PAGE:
The great challenge in roasting a whole turkey–the challenge that leads people to fashion aluminum foil shields for cooking their turkeys, that leads to a spate of tedious posts and articles every November about the best way to brine a turkey, that leads people to burn down their houses using turkey fryers, that leads me to nearly scald or actually scald myself with hot turkey juices as I flip it mid-roast with dish towels every Thanksgiving–is the challenge of fully cooking the dark meat without drying out the breast. The simple solution to this problem is to cook them separately. Apart from that brief interlude between roasting and carving when everyone can admire what a beautiful bird you have, there’s no real advantage to cooking a turkey in one piece. You’re going to serve it in many pieces. And by separating the dark meat from the white, you can give each part the time it needs.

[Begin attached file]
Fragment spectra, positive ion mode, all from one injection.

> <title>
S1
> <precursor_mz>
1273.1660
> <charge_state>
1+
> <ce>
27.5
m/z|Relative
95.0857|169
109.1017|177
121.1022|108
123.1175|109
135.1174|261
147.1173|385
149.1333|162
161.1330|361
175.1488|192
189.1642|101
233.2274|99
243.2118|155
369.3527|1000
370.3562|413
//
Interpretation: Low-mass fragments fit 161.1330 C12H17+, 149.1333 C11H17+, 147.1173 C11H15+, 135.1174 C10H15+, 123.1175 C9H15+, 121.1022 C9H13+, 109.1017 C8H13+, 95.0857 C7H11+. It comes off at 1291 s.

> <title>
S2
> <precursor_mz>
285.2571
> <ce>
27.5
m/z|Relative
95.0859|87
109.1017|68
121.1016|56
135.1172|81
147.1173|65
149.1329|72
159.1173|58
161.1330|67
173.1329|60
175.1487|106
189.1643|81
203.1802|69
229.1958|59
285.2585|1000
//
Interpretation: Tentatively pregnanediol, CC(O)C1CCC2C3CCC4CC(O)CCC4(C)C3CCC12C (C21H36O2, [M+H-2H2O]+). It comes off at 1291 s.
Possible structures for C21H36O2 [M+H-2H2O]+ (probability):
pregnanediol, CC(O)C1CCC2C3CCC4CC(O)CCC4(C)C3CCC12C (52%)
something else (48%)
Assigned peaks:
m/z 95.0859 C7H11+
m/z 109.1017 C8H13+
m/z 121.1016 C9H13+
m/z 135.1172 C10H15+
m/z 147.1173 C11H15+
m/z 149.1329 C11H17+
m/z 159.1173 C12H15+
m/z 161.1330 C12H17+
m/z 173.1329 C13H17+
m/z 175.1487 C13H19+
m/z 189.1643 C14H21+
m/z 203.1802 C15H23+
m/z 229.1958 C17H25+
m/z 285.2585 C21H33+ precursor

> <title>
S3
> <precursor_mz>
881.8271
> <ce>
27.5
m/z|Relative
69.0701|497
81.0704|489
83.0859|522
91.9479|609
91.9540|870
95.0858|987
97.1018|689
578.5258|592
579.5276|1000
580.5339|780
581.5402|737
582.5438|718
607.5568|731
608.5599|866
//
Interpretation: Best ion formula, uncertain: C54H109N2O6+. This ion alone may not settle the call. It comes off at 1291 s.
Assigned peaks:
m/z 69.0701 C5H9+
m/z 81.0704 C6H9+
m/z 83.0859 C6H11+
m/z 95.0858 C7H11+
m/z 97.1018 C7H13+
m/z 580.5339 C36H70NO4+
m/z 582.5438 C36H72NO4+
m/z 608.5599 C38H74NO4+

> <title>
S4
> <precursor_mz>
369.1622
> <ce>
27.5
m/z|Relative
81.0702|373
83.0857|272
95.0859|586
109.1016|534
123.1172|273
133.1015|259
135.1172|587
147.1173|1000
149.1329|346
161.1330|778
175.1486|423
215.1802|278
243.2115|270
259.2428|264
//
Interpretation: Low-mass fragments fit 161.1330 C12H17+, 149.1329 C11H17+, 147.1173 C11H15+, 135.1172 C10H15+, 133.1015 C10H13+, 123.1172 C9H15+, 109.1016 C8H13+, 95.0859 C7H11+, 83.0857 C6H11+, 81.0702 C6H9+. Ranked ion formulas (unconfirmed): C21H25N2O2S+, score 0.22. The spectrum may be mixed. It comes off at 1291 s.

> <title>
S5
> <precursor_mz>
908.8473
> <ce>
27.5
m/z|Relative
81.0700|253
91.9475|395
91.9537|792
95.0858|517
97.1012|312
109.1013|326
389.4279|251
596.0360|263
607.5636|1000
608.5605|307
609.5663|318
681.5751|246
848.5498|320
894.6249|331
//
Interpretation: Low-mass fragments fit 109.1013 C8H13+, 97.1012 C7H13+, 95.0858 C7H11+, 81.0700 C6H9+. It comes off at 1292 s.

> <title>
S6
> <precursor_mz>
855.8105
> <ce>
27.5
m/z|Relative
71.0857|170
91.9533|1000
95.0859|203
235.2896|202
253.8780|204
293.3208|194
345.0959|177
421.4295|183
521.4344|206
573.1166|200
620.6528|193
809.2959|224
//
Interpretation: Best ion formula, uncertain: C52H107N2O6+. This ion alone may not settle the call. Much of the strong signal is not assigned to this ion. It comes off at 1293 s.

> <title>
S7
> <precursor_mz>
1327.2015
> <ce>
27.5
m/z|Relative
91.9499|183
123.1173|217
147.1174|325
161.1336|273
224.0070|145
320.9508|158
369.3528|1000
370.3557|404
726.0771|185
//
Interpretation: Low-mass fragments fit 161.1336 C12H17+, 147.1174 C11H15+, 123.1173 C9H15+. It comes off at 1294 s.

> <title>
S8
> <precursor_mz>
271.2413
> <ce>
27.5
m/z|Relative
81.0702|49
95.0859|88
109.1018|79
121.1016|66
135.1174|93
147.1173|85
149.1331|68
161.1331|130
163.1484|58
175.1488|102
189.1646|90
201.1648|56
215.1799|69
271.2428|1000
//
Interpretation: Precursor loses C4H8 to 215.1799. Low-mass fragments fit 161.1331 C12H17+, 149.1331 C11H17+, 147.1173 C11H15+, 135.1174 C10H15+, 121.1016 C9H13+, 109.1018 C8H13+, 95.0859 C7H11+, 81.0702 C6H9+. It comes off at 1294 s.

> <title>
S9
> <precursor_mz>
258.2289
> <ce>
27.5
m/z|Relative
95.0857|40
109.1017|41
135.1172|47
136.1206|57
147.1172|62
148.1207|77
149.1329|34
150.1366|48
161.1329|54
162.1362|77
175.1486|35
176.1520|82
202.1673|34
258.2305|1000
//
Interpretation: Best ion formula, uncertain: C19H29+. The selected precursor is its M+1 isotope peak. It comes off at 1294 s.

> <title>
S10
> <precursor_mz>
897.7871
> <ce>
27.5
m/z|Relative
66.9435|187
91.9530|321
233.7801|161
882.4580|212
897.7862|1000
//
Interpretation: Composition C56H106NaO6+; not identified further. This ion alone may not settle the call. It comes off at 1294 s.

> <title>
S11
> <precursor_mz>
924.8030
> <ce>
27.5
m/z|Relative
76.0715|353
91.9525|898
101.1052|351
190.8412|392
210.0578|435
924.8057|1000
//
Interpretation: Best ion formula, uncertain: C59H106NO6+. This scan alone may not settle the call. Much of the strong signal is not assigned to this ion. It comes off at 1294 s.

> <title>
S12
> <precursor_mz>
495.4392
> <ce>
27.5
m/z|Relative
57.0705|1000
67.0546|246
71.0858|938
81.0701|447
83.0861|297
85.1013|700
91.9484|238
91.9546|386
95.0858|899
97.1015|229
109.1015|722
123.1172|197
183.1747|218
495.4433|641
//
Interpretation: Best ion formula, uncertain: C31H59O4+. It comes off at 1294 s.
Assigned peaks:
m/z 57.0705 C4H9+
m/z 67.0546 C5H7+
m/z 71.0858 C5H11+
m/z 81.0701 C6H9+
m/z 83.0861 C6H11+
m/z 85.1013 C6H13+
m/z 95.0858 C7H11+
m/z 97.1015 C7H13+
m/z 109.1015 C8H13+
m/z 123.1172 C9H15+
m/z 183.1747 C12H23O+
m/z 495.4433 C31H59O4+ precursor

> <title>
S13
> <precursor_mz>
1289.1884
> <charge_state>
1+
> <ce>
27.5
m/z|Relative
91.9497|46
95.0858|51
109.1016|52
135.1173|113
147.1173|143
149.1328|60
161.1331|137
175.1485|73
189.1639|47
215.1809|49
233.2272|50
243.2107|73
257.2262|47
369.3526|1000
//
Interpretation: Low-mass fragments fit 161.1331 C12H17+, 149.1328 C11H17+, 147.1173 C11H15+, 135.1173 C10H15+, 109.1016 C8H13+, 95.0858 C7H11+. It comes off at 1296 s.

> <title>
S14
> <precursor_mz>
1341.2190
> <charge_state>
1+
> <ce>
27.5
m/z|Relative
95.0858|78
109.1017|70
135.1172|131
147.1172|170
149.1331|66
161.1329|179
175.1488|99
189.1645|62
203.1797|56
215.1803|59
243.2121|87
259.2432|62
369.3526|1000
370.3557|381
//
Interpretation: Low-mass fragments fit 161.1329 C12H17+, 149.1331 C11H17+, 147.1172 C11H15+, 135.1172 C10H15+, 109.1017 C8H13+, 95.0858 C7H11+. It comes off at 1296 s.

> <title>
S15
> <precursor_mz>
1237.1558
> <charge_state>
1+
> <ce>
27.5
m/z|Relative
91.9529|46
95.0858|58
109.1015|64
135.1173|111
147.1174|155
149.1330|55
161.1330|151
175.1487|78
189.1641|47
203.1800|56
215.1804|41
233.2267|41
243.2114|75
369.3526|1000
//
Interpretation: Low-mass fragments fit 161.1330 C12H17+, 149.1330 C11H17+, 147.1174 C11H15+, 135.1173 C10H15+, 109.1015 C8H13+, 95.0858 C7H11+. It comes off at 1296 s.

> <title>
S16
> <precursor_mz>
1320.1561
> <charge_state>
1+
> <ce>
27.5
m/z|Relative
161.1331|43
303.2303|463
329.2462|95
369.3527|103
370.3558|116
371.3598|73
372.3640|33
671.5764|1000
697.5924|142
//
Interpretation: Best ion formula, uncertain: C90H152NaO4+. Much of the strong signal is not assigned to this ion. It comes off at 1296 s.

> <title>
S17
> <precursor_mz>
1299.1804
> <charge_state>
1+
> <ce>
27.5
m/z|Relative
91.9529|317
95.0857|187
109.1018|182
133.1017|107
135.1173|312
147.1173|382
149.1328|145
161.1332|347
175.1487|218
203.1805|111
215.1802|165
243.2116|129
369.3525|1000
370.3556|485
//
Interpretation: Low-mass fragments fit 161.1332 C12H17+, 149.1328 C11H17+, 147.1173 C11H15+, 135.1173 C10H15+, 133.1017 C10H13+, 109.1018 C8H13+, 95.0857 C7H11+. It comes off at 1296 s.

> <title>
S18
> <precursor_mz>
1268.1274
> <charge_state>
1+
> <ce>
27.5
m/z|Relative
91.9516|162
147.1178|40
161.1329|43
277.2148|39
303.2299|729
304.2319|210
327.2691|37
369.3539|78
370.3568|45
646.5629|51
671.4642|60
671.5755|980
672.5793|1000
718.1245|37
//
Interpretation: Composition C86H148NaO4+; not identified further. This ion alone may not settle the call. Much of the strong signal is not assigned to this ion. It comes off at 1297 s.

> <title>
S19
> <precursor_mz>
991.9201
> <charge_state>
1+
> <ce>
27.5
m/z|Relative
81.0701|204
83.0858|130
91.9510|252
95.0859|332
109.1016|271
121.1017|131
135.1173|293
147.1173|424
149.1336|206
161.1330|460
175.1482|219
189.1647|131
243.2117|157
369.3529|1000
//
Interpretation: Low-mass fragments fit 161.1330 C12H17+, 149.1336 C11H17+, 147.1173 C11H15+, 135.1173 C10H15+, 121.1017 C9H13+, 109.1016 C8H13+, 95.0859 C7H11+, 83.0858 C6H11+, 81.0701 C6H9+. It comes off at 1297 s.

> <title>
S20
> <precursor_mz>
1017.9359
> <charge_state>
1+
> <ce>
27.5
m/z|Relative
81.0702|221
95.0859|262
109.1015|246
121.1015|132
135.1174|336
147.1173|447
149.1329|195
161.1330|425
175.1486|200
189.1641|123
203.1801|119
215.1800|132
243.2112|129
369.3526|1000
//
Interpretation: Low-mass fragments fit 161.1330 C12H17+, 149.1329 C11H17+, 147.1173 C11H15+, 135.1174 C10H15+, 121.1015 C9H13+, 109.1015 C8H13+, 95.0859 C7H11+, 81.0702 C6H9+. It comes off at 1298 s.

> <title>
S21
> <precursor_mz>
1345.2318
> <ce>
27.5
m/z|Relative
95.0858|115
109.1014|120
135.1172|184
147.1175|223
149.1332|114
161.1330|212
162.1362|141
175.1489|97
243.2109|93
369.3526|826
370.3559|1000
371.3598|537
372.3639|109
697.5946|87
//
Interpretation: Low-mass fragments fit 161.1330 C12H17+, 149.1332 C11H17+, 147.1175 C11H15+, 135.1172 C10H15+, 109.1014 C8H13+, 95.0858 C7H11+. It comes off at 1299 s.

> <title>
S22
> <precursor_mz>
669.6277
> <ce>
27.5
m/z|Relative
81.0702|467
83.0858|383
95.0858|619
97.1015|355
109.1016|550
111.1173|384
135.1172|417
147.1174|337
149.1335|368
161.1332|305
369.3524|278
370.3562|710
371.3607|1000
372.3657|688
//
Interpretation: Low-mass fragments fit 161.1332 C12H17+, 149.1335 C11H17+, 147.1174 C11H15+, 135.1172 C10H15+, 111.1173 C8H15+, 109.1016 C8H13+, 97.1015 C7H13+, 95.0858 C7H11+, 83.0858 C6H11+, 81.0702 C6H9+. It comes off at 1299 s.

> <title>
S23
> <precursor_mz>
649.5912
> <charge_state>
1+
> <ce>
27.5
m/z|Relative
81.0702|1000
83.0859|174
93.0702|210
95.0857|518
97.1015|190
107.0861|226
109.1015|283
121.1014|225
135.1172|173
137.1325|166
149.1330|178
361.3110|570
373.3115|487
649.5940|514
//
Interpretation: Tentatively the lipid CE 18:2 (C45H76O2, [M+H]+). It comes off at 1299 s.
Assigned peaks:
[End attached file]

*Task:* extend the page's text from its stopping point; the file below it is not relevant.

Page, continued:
Of course, if you’re not cooking for a huge crowd, you might dispense with the dark meat altogether. As scientists have proven (probably), most people prefer white meat to dark when it comes to poultry. And with turkey, which is often viewed primarily as a means of delivering gravy to the mouth, this preference is even more pronounced. If you’re worried that going with the breast alone will compromise the aesthetics of your feast, please direct your attention again to the picture sitting atop this post.
A turkey breast alone can serve as a perfectly beautiful focal point for your meal and freed from the needs of the slow-to-cook dark meat, it can be as moist and flavorful as you’ve always dreamed without the need to resort to risky contraptions and strategies.
Our simple roast turkey breast recipe is over on Babble.com. If you’re dedicated to a whole bird, here’s our tried-and-true take.